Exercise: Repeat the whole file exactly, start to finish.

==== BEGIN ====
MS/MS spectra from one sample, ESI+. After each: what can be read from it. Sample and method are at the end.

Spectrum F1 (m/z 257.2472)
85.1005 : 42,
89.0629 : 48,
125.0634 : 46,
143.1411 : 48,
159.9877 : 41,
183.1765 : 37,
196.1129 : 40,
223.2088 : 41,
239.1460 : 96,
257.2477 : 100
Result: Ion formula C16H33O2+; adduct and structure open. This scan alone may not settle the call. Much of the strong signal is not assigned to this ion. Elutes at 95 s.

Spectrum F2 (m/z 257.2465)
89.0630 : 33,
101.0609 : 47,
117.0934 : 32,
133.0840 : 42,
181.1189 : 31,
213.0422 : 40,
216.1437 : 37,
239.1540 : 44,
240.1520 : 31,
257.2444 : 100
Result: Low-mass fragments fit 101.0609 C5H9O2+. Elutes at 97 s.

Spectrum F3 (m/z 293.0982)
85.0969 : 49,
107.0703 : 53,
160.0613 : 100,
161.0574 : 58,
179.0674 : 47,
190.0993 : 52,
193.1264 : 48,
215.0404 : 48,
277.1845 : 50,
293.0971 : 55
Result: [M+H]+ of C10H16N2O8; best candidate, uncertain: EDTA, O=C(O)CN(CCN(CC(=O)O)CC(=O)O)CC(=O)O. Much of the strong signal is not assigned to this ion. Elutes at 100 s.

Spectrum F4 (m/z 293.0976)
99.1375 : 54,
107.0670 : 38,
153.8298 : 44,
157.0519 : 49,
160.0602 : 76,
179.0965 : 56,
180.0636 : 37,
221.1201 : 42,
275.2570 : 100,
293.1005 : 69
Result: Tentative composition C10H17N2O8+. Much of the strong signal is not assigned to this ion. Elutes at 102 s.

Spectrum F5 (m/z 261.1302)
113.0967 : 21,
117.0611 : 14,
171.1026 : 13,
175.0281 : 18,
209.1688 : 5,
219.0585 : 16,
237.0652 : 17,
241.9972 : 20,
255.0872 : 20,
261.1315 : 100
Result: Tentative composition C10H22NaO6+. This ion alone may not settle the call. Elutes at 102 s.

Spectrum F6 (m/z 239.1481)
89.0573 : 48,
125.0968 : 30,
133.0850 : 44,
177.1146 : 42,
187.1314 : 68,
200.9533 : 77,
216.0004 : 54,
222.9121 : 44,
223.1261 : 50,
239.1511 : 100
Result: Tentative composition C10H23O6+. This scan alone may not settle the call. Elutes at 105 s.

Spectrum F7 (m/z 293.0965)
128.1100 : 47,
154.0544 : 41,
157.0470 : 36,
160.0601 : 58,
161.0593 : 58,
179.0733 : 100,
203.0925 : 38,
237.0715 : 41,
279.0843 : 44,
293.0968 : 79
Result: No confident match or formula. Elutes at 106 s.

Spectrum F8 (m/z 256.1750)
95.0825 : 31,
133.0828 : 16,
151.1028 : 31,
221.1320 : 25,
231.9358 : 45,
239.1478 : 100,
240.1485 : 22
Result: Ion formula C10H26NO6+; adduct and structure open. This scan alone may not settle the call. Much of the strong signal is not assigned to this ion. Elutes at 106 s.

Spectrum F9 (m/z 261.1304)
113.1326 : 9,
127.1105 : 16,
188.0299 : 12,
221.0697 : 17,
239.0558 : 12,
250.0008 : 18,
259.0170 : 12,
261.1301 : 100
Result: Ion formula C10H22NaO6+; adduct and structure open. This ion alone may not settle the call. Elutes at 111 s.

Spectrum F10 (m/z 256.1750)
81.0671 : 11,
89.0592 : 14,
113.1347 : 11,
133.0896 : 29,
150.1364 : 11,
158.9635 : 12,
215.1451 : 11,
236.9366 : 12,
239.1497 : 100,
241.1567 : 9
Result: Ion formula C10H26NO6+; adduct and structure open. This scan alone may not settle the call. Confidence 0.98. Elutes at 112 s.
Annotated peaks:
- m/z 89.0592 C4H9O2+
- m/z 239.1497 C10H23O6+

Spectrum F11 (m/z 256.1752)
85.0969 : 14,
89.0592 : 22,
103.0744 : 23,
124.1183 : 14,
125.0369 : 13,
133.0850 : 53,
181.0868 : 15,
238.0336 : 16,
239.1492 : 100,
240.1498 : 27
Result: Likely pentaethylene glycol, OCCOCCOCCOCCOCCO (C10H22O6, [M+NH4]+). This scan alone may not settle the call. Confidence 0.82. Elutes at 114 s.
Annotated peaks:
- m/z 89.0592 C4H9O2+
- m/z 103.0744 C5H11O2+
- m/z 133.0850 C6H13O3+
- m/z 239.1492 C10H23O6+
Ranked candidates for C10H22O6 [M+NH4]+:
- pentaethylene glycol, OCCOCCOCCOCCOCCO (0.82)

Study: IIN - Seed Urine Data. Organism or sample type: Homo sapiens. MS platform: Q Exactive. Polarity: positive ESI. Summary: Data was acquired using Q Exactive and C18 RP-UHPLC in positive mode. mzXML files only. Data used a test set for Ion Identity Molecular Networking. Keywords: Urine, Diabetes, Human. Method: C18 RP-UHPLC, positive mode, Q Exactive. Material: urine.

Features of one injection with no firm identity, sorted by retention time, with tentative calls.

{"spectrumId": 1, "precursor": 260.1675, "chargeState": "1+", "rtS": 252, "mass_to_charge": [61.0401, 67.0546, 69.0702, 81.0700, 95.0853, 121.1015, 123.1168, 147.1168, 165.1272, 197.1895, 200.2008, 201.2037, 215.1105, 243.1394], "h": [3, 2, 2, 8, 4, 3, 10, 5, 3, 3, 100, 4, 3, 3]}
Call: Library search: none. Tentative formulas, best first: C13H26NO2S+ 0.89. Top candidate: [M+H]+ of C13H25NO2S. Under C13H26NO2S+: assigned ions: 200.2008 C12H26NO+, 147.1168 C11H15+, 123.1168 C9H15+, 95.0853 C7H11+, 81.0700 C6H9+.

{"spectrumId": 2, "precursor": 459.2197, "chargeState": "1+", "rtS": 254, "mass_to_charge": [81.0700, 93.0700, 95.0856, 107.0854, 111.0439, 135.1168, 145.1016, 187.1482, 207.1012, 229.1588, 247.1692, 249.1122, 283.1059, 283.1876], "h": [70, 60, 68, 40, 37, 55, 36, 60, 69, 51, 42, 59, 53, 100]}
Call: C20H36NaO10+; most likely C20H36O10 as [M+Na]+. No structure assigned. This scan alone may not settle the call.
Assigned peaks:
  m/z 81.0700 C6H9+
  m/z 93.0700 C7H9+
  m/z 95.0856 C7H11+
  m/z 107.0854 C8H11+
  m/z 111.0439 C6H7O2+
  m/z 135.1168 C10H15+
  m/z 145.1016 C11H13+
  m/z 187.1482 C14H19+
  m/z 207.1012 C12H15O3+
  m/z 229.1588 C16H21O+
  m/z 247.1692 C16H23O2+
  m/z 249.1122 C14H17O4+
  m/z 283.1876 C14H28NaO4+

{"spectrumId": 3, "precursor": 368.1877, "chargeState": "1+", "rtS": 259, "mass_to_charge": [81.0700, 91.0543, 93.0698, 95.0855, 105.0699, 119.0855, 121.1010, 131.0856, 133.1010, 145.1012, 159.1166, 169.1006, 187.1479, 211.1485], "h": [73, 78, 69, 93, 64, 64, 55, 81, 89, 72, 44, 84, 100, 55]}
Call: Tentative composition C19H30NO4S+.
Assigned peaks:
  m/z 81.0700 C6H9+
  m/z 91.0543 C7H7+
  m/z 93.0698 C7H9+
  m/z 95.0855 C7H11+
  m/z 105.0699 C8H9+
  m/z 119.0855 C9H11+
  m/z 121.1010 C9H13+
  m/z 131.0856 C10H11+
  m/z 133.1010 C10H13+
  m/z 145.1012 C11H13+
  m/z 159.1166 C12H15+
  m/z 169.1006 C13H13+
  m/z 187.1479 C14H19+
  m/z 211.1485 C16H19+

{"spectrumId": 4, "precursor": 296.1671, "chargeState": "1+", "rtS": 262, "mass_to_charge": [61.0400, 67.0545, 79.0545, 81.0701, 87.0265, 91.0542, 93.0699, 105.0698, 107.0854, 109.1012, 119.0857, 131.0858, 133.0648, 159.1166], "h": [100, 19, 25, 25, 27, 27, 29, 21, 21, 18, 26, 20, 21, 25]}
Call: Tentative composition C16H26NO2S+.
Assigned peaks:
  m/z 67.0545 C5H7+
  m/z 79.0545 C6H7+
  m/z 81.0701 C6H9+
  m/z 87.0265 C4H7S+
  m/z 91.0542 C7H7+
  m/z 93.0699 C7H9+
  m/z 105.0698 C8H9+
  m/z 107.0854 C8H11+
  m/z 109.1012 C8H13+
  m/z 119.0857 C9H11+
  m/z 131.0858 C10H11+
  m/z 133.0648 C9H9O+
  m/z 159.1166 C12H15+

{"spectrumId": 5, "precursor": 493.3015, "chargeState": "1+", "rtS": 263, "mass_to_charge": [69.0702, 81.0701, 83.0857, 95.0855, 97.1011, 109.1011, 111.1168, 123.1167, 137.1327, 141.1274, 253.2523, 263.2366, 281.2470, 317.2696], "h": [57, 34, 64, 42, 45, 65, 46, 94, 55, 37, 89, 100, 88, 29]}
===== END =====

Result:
MS/MS spectra from one sample, ESI+. After each: what can be read from it. Sample and method are at the end.

Spectrum F1 (m/z 257.2472)
85.1005 : 42,
89.0629 : 48,
125.0634 : 46,
143.1411 : 48,
159.9877 : 41,
183.1765 : 37,
196.1129 : 40,
223.2088 : 41,
239.1460 : 96,
257.2477 : 100
Result: Ion formula C16H33O2+; adduct and structure open. This scan alone may not settle the call. Much of the strong signal is not assigned to this ion. Elutes at 95 s.

Spectrum F2 (m/z 257.2465)
89.0630 : 33,
101.0609 : 47,
117.0934 : 32,
133.0840 : 42,
181.1189 : 31,
213.0422 : 40,
216.1437 : 37,
239.1540 : 44,
240.1520 : 31,
257.2444 : 100
Result: Low-mass fragments fit 101.0609 C5H9O2+. Elutes at 97 s.

Spectrum F3 (m/z 293.0982)
85.0969 : 49,
107.0703 : 53,
160.0613 : 100,
161.0574 : 58,
179.0674 : 47,
190.0993 : 52,
193.1264 : 48,
215.0404 : 48,
277.1845 : 50,
293.0971 : 55
Result: [M+H]+ of C10H16N2O8; best candidate, uncertain: EDTA, O=C(O)CN(CCN(CC(=O)O)CC(=O)O)CC(=O)O. Much of the strong signal is not assigned to this ion. Elutes at 100 s.

Spectrum F4 (m/z 293.0976)
99.1375 : 54,
107.0670 : 38,
153.8298 : 44,
157.0519 : 49,
160.0602 : 76,
179.0965 : 56,
180.0636 : 37,
221.1201 : 42,
275.2570 : 100,
293.1005 : 69
Result: Tentative composition C10H17N2O8+. Much of the strong signal is not assigned to this ion. Elutes at 102 s.

Spectrum F5 (m/z 261.1302)
113.0967 : 21,
117.0611 : 14,
171.1026 : 13,
175.0281 : 18,
209.1688 : 5,
219.0585 : 16,
237.0652 : 17,
241.9972 : 20,
255.0872 : 20,
261.1315 : 100
Result: Tentative composition C10H22NaO6+. This ion alone may not settle the call. Elutes at 102 s.

Spectrum F6 (m/z 239.1481)
89.0573 : 48,
125.0968 : 30,
133.0850 : 44,
177.1146 : 42,
187.1314 : 68,
200.9533 : 77,
216.0004 : 54,
222.9121 : 44,
223.1261 : 50,
239.1511 : 100
Result: Tentative composition C10H23O6+. This scan alone may not settle the call. Elutes at 105 s.

Spectrum F7 (m/z 293.0965)
128.1100 : 47,
154.0544 : 41,
157.0470 : 36,
160.0601 : 58,
161.0593 : 58,
179.0733 : 100,
203.0925 : 38,
237.0715 : 41,
279.0843 : 44,
293.0968 : 79
Result: No confident match or formula. Elutes at 106 s.

Spectrum F8 (m/z 256.1750)
95.0825 : 31,
133.0828 : 16,
151.1028 : 31,
221.1320 : 25,
231.9358 : 45,
239.1478 : 100,
240.1485 : 22
Result: Ion formula C10H26NO6+; adduct and structure open. This scan alone may not settle the call. Much of the strong signal is not assigned to this ion. Elutes at 106 s.

Spectrum F9 (m/z 261.1304)
113.1326 : 9,
127.1105 : 16,
188.0299 : 12,
221.0697 : 17,
239.0558 : 12,
250.0008 : 18,
259.0170 : 12,
261.1301 : 100
Result: Ion formula C10H22NaO6+; adduct and structure open. This ion alone may not settle the call. Elutes at 111 s.

Spectrum F10 (m/z 256.1750)
81.0671 : 11,
89.0592 : 14,
113.1347 : 11,
133.0896 : 29,
150.1364 : 11,
158.9635 : 12,
215.1451 : 11,
236.9366 : 12,
239.1497 : 100,
241.1567 : 9
Result: Ion formula C10H26NO6+; adduct and structure open. This scan alone may not settle the call. Confidence 0.98. Elutes at 112 s.
Annotated peaks:
- m/z 89.0592 C4H9O2+
- m/z 239.1497 C10H23O6+

Spectrum F11 (m/z 256.1752)
85.0969 : 14,
89.0592 : 22,
103.0744 : 23,
124.1183 : 14,
125.0369 : 13,
133.0850 : 53,
181.0868 : 15,
238.0336 : 16,
239.1492 : 100,
240.1498 : 27
Result: Likely pentaethylene glycol, OCCOCCOCCOCCOCCO (C10H22O6, [M+NH4]+). This scan alone may not settle the call. Confidence 0.82. Elutes at 114 s.
Annotated peaks:
- m/z 89.0592 C4H9O2+
- m/z 103.0744 C5H11O2+
- m/z 133.0850 C6H13O3+
- m/z 239.1492 C10H23O6+
Ranked candidates for C10H22O6 [M+NH4]+:
- pentaethylene glycol, OCCOCCOCCOCCOCCO (0.82)

Study: IIN - Seed Urine Data. Organism or sample type: Homo sapiens. MS platform: Q Exactive. Polarity: positive ESI. Summary: Data was acquired using Q Exactive and C18 RP-UHPLC in positive mode. mzXML files only. Data used a test set for Ion Identity Molecular Networking. Keywords: Urine, Diabetes, Human. Method: C18 RP-UHPLC, positive mode, Q Exactive. Material: urine.

Features of one injection with no firm identity, sorted by retention time, with tentative calls.

{"spectrumId": 1, "precursor": 260.1675, "chargeState": "1+", "rtS": 252, "mass_to_charge": [61.0401, 67.0546, 69.0702, 81.0700, 95.0853, 121.1015, 123.1168, 147.1168, 165.1272, 197.1895, 200.2008, 201.2037, 215.1105, 243.1394], "h": [3, 2, 2, 8, 4, 3, 10, 5, 3, 3, 100, 4, 3, 3]}
Call: Library search: none. Tentative formulas, best first: C13H26NO2S+ 0.89. Top candidate: [M+H]+ of C13H25NO2S. Under C13H26NO2S+: assigned ions: 200.2008 C12H26NO+, 147.1168 C11H15+, 123.1168 C9H15+, 95.0853 C7H11+, 81.0700 C6H9+.

{"spectrumId": 2, "precursor": 459.2197, "chargeState": "1+", "rtS": 254, "mass_to_charge": [81.0700, 93.0700, 95.0856, 107.0854, 111.0439, 135.1168, 145.1016, 187.1482, 207.1012, 229.1588, 247.1692, 249.1122, 283.1059, 283.1876], "h": [70, 60, 68, 40, 37, 55, 36, 60, 69, 51, 42, 59, 53, 100]}
Call: C20H36NaO10+; most likely C20H36O10 as [M+Na]+. No structure assigned. This scan alone may not settle the call.
Assigned peaks:
  m/z 81.0700 C6H9+
  m/z 93.0700 C7H9+
  m/z 95.0856 C7H11+
  m/z 107.0854 C8H11+
  m/z 111.0439 C6H7O2+
  m/z 135.1168 C10H15+
  m/z 145.1016 C11H13+
  m/z 187.1482 C14H19+
  m/z 207.1012 C12H15O3+
  m/z 229.1588 C16H21O+
  m/z 247.1692 C16H23O2+
  m/z 249.1122 C14H17O4+
  m/z 283.1876 C14H28NaO4+

{"spectrumId": 3, "precursor": 368.1877, "chargeState": "1+", "rtS": 259, "mass_to_charge": [81.0700, 91.0543, 93.0698, 95.0855, 105.0699, 119.0855, 121.1010, 131.0856, 133.1010, 145.1012, 159.1166, 169.1006, 187.1479, 211.1485], "h": [73, 78, 69, 93, 64, 64, 55, 81, 89, 72, 44, 84, 100, 55]}
Call: Tentative composition C19H30NO4S+.
Assigned peaks:
  m/z 81.0700 C6H9+
  m/z 91.0543 C7H7+
  m/z 93.0698 C7H9+
  m/z 95.0855 C7H11+
  m/z 105.0699 C8H9+
  m/z 119.0855 C9H11+
  m/z 121.1010 C9H13+
  m/z 131.0856 C10H11+
  m/z 133.1010 C10H13+
  m/z 145.1012 C11H13+
  m/z 159.1166 C12H15+
  m/z 169.1006 C13H13+
  m/z 187.1479 C14H19+
  m/z 211.1485 C16H19+

{"spectrumId": 4, "precursor": 296.1671, "chargeState": "1+", "rtS": 262, "mass_to_charge": [61.0400, 67.0545, 79.0545, 81.0701, 87.0265, 91.0542, 93.0699, 105.0698, 107.0854, 109.1012, 119.0857, 131.0858, 133.0648, 159.1166], "h": [100, 19, 25, 25, 27, 27, 29, 21, 21, 18, 26, 20, 21, 25]}
Call: Tentative composition C16H26NO2S+.
Assigned peaks:
  m/z 67.0545 C5H7+
  m/z 79.0545 C6H7+
  m/z 81.0701 C6H9+
  m/z 87.0265 C4H7S+
  m/z 91.0542 C7H7+
  m/z 93.0699 C7H9+
  m/z 105.0698 C8H9+
  m/z 107.0854 C8H11+
  m/z 109.1012 C8H13+
  m/z 119.0857 C9H11+
  m/z 131.0858 C10H11+
  m/z 133.0648 C9H9O+
  m/z 159.1166 C12H15+

{"spectrumId": 5, "precursor": 493.3015, "chargeState": "1+", "rtS": 263, "mass_to_charge": [69.0702, 81.0701, 83.0857, 95.0855, 97.1011, 109.1011, 111.1168, 123.1167, 137.1327, 141.1274, 253.2523, 263.2366, 281.2470, 317.2696], "h": [57, 34, 64, 42, 45, 65, 46, 94, 55, 37, 89, 100, 88, 29]}